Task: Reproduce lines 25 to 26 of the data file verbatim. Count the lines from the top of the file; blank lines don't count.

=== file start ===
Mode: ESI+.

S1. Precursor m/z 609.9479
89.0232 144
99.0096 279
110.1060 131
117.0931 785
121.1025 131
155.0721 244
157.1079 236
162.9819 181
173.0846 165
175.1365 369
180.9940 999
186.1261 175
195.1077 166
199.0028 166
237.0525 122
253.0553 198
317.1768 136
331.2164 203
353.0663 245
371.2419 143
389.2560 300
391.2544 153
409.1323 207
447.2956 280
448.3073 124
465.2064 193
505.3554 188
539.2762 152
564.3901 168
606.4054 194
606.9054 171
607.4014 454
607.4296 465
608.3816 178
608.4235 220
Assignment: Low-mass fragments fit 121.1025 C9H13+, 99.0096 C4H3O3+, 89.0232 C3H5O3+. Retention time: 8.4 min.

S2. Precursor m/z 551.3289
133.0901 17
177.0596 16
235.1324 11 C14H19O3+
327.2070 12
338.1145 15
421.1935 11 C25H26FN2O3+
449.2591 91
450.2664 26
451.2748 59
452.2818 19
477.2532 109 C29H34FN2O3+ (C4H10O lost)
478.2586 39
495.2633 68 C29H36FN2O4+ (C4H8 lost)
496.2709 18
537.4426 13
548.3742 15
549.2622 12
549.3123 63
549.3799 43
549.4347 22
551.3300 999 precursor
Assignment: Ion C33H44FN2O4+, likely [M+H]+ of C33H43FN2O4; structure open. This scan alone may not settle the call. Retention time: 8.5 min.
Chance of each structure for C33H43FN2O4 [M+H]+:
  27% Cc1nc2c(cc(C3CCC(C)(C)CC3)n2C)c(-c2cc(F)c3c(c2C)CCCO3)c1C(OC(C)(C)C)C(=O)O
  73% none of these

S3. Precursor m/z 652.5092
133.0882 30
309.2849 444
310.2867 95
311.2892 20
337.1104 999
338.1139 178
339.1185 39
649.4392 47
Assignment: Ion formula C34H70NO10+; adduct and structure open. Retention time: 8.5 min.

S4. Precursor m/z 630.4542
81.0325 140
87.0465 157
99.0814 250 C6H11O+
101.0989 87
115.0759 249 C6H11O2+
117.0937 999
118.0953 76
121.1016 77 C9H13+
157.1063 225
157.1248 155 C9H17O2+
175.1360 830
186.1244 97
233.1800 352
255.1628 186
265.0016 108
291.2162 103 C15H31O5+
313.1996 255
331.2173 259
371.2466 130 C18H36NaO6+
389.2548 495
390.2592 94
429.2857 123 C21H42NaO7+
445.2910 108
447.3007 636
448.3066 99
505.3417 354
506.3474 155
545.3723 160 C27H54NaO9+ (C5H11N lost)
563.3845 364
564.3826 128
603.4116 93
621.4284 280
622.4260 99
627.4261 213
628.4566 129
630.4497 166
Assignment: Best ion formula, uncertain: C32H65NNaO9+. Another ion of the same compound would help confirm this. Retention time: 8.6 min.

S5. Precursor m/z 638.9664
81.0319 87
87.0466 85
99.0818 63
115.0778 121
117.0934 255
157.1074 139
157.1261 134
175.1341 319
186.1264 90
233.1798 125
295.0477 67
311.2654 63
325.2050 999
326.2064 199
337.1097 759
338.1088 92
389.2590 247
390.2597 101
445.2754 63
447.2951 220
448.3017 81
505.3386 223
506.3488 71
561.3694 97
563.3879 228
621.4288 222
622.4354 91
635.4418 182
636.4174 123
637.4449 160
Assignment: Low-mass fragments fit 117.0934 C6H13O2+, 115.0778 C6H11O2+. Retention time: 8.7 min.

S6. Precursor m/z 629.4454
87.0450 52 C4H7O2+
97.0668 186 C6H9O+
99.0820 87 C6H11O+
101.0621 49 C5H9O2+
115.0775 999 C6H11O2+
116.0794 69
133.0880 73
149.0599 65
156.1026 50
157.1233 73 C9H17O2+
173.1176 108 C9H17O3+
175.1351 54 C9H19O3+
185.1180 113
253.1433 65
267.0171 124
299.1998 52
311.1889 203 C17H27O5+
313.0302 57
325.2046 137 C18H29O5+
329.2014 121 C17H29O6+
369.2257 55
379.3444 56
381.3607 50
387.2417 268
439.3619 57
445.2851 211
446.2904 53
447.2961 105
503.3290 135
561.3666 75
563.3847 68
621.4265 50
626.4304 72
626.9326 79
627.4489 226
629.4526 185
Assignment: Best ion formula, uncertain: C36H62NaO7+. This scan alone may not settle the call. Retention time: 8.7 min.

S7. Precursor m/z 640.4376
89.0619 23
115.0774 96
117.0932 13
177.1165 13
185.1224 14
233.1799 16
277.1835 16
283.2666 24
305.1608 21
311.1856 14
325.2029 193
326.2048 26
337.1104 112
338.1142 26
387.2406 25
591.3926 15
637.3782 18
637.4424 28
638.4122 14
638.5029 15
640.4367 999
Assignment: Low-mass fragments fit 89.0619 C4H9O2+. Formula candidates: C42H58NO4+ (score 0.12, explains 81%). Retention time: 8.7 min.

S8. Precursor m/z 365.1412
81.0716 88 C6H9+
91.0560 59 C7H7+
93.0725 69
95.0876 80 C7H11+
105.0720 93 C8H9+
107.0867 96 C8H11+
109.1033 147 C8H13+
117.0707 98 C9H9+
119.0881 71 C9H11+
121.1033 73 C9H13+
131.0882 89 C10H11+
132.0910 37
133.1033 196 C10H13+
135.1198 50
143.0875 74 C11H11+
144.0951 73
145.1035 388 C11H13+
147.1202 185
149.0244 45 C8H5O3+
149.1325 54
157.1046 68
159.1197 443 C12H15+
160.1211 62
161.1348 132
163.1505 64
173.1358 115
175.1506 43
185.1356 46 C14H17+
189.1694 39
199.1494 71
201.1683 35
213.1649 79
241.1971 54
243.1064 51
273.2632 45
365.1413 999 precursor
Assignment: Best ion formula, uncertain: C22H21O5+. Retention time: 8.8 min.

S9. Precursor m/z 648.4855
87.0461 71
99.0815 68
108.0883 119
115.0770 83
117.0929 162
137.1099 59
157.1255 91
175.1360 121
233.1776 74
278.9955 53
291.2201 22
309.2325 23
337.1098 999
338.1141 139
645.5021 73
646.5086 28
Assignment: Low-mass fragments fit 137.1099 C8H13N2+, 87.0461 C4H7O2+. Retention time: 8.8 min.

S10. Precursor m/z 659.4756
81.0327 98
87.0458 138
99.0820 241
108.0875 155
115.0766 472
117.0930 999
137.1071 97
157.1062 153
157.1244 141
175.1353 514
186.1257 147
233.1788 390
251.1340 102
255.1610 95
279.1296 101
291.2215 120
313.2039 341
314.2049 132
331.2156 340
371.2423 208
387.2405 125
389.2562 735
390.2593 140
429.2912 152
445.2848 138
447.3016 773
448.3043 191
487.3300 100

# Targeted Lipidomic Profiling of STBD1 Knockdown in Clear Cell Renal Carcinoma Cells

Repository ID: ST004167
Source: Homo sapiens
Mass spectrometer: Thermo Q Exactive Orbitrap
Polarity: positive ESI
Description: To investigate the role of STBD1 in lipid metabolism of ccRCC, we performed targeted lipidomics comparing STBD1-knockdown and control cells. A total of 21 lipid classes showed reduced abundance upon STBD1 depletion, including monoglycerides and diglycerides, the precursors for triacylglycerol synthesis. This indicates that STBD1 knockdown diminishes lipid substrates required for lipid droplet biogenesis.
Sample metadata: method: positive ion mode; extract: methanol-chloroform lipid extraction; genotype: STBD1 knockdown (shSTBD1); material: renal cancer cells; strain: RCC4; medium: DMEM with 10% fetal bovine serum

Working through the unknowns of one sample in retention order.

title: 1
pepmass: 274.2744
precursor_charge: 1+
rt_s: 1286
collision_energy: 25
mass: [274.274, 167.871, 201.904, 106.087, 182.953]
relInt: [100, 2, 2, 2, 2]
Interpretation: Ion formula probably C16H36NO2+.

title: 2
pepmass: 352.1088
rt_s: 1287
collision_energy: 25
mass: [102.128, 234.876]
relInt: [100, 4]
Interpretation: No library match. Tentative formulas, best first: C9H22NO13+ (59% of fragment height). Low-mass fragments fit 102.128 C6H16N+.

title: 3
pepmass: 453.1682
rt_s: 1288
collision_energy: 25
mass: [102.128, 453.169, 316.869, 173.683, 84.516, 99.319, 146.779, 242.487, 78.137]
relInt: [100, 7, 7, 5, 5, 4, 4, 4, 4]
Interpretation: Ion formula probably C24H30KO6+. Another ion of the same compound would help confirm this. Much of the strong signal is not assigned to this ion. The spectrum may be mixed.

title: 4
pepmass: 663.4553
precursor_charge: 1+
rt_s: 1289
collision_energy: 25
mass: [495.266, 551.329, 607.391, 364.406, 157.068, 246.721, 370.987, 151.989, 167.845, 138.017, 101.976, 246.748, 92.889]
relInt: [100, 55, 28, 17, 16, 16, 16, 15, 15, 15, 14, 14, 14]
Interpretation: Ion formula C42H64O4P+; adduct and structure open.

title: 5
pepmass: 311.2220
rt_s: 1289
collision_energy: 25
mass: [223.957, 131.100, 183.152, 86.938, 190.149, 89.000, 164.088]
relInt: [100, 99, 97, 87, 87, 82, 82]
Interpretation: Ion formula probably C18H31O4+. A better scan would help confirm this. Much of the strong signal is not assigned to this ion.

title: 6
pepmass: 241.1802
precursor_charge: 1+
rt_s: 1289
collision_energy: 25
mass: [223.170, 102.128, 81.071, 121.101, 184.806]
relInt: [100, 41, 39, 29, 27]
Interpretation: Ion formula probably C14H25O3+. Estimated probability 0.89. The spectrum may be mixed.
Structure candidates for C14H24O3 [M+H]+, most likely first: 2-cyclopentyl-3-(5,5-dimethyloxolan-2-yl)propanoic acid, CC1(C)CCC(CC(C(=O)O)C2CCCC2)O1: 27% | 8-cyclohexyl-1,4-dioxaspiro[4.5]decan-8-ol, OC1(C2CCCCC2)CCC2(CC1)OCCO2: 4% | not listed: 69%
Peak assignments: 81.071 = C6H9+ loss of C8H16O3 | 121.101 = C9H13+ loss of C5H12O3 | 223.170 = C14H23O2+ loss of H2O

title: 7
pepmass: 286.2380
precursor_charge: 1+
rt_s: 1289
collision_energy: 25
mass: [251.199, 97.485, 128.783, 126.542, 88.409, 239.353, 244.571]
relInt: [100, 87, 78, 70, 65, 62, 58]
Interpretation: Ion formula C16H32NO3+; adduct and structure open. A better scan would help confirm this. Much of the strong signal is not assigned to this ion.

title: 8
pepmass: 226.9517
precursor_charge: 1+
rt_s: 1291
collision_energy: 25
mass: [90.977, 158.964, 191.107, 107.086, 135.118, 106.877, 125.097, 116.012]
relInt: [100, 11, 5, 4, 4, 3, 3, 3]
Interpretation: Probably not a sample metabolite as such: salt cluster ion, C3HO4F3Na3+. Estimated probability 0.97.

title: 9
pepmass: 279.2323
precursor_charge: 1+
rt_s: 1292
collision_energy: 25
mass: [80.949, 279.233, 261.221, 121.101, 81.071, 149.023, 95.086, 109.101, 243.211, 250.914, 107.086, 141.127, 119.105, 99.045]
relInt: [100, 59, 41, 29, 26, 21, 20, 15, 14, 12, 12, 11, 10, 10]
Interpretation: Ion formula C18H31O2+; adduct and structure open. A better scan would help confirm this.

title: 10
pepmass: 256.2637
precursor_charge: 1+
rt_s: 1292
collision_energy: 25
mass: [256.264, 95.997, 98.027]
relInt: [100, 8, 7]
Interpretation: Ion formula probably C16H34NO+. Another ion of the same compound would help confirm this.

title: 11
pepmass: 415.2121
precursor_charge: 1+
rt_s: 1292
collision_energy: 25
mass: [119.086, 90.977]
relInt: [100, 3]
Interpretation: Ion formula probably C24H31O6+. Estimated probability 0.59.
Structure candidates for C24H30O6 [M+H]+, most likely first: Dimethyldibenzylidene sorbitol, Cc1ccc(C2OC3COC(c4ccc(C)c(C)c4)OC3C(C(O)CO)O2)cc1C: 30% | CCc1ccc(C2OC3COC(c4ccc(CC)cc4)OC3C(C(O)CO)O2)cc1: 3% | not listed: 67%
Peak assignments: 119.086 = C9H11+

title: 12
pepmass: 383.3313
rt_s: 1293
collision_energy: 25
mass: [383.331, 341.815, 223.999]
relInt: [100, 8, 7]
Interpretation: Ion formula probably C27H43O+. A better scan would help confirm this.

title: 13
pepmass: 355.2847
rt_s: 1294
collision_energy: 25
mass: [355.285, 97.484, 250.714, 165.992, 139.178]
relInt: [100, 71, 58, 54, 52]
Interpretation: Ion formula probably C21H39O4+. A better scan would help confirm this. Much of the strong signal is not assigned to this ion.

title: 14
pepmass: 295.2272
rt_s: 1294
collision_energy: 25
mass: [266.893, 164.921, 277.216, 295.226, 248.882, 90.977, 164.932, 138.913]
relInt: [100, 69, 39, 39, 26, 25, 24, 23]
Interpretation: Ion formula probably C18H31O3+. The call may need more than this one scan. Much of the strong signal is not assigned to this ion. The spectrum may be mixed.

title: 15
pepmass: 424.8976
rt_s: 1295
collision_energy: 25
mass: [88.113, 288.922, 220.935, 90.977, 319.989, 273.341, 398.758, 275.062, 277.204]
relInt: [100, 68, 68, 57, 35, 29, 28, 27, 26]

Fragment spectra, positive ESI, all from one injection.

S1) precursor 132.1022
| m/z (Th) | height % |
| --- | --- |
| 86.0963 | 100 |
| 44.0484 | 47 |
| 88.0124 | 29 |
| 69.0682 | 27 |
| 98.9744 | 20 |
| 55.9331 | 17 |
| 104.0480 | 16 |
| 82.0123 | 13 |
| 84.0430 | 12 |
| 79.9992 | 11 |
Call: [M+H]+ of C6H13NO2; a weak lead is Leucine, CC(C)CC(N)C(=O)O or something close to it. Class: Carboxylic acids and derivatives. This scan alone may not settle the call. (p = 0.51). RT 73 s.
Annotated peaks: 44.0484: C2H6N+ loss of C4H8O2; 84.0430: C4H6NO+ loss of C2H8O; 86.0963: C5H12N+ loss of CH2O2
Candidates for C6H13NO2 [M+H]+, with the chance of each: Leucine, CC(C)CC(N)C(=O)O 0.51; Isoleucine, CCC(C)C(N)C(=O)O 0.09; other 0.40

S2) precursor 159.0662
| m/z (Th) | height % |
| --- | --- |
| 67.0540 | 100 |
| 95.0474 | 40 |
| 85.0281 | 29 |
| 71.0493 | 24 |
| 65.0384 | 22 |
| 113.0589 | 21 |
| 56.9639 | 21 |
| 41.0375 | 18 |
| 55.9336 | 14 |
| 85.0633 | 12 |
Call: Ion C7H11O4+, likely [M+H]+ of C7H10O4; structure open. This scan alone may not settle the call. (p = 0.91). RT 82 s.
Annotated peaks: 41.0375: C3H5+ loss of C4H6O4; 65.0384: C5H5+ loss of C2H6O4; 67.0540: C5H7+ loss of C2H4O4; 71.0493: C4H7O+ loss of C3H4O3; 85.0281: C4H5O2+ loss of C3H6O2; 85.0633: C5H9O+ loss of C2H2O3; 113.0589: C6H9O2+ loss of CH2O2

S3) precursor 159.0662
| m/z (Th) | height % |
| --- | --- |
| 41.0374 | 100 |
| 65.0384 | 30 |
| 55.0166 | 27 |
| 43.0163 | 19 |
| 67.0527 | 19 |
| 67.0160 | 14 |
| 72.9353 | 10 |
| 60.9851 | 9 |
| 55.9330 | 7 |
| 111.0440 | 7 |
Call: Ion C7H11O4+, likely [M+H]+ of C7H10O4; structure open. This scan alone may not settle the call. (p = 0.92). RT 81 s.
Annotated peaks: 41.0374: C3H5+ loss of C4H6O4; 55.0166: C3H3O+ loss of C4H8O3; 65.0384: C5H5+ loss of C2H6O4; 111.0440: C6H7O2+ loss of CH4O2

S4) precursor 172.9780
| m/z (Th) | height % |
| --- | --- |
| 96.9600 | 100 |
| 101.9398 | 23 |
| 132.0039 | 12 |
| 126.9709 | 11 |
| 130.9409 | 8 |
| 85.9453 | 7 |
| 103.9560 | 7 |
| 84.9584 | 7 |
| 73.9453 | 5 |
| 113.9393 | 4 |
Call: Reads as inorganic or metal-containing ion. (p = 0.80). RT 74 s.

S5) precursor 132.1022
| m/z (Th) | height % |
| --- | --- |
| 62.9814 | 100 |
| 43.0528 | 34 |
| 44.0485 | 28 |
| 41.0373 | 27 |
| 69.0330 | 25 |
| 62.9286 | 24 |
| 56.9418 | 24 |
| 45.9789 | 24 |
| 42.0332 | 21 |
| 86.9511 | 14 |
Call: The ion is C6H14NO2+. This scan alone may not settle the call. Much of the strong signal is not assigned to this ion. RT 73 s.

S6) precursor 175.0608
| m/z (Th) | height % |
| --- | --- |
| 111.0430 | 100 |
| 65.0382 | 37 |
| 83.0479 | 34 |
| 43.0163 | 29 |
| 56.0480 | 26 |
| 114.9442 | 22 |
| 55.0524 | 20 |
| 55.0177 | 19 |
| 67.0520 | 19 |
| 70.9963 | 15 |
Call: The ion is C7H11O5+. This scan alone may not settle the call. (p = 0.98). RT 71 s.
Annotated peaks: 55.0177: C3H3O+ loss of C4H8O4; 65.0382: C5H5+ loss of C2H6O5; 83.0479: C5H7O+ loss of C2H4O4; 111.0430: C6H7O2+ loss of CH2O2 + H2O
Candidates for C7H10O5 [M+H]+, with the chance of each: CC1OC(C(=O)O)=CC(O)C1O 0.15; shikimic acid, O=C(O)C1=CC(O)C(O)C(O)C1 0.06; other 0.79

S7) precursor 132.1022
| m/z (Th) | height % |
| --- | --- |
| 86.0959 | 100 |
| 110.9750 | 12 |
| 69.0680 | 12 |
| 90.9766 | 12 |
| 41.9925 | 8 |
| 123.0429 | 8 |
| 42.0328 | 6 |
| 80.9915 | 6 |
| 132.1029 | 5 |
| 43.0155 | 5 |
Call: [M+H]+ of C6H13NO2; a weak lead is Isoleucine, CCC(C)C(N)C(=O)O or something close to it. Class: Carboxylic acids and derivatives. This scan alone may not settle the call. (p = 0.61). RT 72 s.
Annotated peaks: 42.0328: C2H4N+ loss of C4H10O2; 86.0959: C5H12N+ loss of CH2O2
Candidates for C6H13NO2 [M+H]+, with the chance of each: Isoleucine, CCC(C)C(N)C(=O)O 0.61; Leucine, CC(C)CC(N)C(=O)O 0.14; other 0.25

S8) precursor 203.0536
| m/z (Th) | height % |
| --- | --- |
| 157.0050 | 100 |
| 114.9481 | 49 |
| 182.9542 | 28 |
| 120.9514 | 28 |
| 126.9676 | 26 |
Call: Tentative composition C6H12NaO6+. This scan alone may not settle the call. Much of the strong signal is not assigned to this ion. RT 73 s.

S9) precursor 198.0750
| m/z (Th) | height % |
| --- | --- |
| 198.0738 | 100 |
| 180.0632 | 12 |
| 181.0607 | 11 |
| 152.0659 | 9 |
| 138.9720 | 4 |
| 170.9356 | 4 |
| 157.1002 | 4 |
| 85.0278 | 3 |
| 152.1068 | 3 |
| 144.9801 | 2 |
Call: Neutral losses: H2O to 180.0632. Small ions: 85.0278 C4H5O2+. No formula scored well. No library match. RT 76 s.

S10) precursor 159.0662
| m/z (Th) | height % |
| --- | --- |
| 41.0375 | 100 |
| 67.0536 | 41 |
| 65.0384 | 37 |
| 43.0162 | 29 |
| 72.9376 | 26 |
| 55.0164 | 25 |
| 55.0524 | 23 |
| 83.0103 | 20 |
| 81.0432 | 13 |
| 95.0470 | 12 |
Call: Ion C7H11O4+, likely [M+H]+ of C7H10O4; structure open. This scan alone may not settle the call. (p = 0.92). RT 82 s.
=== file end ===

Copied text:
409.1323 207
447.2956 280